Introduction

Despite significant research efforts of investigators in academia, medicine, and the pharmaceutical industry, no effective pharmacological alternative to defibrillation by electric shock has been developed. Thus, defibrillation has evolved to become the only effective therapy against sudden cardiac death. Highly detailed knowledge of ion channel biophysics and cell signaling cascades has allowed for the development of numerous specific agonists and antagonists, but as of yet, has failed to deliver safe and effective antiarrhythmic therapy. In contrast to this approach, electrotherapy is steadily improving its efficacy and safety.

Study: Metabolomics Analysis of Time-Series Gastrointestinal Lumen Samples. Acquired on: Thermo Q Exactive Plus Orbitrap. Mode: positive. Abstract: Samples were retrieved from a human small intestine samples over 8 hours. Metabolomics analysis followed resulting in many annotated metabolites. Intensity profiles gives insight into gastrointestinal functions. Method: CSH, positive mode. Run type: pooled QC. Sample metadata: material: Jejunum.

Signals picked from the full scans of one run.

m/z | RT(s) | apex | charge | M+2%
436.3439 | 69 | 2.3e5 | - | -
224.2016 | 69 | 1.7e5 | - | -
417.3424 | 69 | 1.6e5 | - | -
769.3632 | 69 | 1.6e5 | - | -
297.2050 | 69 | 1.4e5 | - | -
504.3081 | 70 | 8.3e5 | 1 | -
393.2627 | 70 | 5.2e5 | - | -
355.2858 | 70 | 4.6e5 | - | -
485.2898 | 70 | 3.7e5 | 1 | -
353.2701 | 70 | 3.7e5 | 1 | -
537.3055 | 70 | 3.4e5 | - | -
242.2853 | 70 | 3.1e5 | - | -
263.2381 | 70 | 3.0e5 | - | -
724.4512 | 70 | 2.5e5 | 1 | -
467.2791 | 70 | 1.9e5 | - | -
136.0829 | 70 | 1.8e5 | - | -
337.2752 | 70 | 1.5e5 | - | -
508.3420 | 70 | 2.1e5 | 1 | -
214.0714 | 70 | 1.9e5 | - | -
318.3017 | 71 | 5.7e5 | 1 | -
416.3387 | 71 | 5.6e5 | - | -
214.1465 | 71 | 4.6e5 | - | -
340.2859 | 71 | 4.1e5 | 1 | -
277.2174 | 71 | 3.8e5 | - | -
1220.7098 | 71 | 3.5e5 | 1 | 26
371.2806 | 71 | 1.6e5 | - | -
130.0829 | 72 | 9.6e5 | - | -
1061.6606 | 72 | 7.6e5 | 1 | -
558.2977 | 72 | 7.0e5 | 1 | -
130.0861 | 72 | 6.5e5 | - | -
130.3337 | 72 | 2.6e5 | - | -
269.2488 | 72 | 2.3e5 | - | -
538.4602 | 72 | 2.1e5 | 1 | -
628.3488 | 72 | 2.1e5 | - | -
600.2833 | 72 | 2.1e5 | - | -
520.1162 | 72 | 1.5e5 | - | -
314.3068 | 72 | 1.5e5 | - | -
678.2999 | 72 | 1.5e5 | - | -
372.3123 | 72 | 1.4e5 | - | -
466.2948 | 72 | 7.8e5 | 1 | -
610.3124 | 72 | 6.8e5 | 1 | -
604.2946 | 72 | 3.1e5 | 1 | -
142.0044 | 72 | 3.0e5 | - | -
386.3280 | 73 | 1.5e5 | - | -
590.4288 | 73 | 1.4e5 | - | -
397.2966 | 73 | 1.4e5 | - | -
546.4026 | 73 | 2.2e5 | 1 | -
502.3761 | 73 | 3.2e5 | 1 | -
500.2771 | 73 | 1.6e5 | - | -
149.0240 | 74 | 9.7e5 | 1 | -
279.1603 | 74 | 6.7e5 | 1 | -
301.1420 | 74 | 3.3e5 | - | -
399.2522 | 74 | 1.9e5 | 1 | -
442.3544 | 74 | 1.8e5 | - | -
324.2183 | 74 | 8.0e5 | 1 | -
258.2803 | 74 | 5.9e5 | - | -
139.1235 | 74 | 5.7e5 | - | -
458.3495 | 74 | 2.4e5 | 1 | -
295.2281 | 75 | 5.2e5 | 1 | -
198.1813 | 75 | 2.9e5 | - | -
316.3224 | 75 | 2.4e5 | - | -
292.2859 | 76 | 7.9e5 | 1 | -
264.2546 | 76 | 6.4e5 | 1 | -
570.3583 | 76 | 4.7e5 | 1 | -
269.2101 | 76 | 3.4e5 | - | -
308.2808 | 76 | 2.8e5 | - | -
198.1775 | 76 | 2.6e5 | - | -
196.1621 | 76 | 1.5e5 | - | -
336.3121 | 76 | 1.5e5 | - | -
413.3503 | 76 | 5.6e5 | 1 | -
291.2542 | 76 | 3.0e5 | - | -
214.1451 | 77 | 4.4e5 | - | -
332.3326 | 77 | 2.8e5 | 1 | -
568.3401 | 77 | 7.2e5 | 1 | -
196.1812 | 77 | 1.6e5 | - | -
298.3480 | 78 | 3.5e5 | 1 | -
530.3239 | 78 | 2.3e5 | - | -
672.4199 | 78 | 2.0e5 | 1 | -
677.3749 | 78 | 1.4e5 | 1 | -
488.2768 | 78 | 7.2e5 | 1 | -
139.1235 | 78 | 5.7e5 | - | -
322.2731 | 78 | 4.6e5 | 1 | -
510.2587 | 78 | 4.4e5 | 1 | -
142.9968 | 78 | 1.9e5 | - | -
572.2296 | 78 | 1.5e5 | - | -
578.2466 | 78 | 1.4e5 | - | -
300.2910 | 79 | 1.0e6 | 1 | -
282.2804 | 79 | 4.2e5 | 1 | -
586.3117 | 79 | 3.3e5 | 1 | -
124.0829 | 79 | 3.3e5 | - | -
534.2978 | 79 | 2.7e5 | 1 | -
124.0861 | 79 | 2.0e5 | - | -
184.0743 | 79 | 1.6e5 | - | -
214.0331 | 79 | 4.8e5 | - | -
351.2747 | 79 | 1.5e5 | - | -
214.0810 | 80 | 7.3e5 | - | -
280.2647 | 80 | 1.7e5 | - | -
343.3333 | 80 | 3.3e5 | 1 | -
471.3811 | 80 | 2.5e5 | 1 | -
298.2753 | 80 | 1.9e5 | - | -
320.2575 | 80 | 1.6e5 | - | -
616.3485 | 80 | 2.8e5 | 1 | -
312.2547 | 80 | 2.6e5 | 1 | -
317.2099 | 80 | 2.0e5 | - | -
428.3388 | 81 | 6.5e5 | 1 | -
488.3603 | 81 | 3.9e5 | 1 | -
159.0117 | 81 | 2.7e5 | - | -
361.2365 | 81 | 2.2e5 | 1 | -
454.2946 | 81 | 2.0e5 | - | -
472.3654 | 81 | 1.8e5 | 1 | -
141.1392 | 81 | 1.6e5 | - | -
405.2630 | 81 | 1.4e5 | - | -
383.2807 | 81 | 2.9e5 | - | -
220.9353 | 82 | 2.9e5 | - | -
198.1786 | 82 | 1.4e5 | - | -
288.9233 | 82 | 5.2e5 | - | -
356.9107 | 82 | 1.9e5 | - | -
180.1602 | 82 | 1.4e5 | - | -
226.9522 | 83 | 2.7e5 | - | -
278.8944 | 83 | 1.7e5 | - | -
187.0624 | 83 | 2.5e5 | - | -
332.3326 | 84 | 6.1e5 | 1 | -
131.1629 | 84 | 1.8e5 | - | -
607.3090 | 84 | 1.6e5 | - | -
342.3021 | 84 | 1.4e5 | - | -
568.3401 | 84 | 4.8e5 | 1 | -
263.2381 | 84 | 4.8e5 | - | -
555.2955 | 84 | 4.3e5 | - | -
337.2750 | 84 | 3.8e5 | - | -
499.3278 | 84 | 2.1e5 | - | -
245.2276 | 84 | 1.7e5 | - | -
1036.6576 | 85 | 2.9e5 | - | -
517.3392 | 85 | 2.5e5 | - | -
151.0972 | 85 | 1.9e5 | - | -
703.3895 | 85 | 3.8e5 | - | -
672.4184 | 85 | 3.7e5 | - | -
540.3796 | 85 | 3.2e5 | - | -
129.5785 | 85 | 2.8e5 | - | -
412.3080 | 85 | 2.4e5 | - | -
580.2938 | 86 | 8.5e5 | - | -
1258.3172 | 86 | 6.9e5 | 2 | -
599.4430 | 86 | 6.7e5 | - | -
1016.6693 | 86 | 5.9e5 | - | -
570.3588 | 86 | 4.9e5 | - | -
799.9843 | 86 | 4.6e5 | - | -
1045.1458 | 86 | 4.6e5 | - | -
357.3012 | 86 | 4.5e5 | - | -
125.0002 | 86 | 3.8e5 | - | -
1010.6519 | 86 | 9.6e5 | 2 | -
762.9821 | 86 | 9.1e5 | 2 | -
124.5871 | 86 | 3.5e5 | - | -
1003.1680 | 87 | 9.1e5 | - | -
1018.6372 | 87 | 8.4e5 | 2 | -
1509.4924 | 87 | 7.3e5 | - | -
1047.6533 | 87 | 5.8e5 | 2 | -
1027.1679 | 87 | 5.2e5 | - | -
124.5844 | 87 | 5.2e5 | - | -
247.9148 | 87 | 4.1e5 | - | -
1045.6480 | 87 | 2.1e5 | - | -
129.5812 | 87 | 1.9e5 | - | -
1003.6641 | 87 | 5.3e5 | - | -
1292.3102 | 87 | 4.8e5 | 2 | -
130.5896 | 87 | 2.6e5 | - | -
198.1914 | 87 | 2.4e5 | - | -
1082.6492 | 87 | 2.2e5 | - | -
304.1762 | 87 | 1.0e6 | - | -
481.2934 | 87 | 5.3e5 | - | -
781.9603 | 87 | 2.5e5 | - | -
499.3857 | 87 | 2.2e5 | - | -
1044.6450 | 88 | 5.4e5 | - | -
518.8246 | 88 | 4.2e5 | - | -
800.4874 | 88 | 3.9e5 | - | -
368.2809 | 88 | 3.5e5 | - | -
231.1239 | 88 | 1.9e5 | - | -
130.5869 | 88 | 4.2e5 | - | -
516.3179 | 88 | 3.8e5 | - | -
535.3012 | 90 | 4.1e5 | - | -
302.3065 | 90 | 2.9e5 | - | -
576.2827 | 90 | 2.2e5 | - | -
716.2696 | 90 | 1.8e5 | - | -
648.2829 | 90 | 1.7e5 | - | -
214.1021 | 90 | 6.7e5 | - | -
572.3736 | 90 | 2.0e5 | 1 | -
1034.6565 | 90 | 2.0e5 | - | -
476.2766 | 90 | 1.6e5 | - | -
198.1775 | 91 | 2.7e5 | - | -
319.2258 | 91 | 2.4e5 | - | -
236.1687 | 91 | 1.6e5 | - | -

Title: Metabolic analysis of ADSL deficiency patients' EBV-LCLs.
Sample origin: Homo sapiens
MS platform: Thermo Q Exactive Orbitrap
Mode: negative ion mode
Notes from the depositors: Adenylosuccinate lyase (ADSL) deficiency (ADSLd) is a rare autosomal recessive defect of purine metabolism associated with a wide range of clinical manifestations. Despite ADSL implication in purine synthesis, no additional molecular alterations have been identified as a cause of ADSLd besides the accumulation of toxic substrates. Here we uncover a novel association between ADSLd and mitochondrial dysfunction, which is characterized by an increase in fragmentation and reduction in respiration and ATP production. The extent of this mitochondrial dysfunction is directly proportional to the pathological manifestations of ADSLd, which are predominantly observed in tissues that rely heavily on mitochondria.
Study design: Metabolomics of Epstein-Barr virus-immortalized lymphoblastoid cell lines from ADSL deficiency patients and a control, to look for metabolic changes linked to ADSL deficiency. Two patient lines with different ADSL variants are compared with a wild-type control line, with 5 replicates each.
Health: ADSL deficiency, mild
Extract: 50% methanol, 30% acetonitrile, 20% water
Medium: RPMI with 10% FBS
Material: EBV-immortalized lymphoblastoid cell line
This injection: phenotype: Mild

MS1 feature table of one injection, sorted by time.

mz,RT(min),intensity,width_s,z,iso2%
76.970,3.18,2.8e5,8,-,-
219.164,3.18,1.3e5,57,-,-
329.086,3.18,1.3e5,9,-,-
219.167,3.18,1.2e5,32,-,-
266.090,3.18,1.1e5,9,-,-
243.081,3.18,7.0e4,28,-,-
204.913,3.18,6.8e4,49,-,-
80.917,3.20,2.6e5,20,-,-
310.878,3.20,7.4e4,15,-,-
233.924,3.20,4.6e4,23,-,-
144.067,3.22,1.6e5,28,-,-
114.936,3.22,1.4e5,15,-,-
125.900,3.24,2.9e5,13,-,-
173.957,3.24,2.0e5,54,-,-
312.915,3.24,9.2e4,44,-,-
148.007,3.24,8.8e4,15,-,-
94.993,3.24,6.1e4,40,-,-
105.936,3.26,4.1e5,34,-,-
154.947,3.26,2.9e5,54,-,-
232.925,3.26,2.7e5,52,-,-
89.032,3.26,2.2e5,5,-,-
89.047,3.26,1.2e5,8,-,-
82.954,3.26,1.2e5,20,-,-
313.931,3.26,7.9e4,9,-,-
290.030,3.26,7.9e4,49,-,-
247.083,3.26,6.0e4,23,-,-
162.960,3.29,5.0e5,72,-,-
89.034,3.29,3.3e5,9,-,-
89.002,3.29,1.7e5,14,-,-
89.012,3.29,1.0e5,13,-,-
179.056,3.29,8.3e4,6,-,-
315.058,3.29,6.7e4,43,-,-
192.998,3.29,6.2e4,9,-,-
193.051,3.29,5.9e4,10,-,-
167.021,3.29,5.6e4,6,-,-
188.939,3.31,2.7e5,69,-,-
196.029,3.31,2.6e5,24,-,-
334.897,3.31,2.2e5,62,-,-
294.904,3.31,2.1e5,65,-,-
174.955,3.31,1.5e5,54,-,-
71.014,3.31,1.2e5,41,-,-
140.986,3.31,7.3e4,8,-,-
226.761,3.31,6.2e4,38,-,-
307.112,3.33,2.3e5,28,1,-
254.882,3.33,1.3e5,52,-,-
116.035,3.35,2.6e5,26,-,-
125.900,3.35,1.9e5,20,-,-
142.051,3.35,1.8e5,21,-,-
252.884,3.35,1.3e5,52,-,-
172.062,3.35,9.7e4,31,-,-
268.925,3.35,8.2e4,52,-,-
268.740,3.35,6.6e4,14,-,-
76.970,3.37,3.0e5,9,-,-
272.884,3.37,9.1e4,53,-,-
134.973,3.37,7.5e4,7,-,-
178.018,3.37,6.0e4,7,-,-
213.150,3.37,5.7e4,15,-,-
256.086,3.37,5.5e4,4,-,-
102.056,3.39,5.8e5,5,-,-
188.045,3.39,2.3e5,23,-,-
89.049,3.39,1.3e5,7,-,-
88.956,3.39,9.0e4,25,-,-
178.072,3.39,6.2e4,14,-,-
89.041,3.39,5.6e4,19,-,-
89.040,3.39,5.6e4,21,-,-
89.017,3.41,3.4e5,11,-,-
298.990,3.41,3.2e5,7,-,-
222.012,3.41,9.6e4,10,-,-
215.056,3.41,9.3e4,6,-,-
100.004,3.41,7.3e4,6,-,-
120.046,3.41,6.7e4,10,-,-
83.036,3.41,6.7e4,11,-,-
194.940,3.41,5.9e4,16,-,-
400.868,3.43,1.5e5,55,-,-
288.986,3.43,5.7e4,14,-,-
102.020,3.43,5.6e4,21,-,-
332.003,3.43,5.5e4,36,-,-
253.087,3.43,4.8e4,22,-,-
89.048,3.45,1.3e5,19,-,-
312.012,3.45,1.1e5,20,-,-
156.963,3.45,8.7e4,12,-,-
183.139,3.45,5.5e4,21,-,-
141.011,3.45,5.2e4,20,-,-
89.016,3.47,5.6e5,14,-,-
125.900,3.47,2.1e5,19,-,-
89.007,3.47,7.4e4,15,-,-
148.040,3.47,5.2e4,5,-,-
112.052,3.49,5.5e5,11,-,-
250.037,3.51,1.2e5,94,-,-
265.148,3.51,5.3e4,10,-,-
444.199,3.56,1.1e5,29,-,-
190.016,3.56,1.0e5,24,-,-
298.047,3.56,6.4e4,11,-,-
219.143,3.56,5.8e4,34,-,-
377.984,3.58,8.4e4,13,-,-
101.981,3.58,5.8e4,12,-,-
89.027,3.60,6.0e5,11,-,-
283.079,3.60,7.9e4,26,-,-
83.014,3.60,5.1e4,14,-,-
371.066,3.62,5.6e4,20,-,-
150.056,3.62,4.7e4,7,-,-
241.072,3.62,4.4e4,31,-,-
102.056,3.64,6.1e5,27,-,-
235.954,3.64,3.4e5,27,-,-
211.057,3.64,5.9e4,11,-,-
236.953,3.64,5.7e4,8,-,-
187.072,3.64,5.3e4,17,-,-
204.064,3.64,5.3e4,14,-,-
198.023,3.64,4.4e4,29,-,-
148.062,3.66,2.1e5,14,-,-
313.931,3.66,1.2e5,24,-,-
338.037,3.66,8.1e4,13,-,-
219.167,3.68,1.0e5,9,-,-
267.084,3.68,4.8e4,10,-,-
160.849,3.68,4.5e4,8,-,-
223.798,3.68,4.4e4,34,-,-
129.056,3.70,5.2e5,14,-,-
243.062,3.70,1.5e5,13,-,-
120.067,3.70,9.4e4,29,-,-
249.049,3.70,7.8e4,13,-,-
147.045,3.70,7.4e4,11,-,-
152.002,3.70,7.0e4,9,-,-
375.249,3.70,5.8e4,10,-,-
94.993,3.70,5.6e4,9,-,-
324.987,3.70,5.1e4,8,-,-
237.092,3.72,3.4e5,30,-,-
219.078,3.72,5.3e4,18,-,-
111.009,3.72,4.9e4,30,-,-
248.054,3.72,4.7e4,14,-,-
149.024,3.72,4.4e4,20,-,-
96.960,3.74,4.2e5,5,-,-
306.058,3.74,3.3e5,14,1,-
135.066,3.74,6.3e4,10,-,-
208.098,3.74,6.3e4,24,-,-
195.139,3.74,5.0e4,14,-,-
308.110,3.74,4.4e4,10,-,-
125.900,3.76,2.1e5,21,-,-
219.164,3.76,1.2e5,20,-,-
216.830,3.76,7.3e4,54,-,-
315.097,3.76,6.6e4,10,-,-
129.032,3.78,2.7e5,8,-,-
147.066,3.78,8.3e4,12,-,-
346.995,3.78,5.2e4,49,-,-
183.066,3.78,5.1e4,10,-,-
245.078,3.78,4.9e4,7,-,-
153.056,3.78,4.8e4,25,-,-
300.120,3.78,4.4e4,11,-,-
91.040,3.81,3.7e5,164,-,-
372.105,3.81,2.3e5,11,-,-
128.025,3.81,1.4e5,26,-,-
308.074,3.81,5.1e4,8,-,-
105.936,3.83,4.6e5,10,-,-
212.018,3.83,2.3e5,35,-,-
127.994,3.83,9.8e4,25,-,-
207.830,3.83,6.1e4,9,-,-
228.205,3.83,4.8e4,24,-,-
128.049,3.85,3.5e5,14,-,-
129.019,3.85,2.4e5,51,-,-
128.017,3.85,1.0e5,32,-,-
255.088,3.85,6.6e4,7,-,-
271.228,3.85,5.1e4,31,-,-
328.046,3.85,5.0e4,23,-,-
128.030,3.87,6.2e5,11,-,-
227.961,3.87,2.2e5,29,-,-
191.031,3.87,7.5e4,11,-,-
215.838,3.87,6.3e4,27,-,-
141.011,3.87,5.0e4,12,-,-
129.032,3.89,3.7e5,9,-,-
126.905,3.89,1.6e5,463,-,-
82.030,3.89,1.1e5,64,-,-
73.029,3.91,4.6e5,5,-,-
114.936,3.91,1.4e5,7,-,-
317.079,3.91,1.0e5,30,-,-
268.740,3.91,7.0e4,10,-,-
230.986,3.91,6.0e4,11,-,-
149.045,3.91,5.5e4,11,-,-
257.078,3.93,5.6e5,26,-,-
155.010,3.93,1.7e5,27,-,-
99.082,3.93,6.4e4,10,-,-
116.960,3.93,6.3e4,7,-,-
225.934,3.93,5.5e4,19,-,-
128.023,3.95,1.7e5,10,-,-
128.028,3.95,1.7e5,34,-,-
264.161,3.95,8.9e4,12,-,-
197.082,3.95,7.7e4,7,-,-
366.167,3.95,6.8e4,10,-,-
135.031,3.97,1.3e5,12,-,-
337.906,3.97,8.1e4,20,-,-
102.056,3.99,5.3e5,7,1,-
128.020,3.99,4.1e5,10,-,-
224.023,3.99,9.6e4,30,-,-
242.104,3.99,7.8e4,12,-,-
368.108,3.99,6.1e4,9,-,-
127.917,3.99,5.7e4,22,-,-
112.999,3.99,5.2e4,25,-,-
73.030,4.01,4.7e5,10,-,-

Despite major improvements over the past several decades, defibrillation is not free from side effects, which may include both contractile and electrical dysfunction.1-3 In addition to physical damage to the heart, defibrillation is also associated with psychological side effects.4'5 Therefore, reduction of defibrillation energy is highly desirable. However, the basic mechanisms of defibrillation still remain debatable a century after its inception, which has slowed further improvement of the therapy. This chapter explores one of the leading hypotheses of defibrillation, the virtual electrode hypothesis, which has emerged over the past decade through the successes of novel research methodologies, including optical mapping and bidomain modeling.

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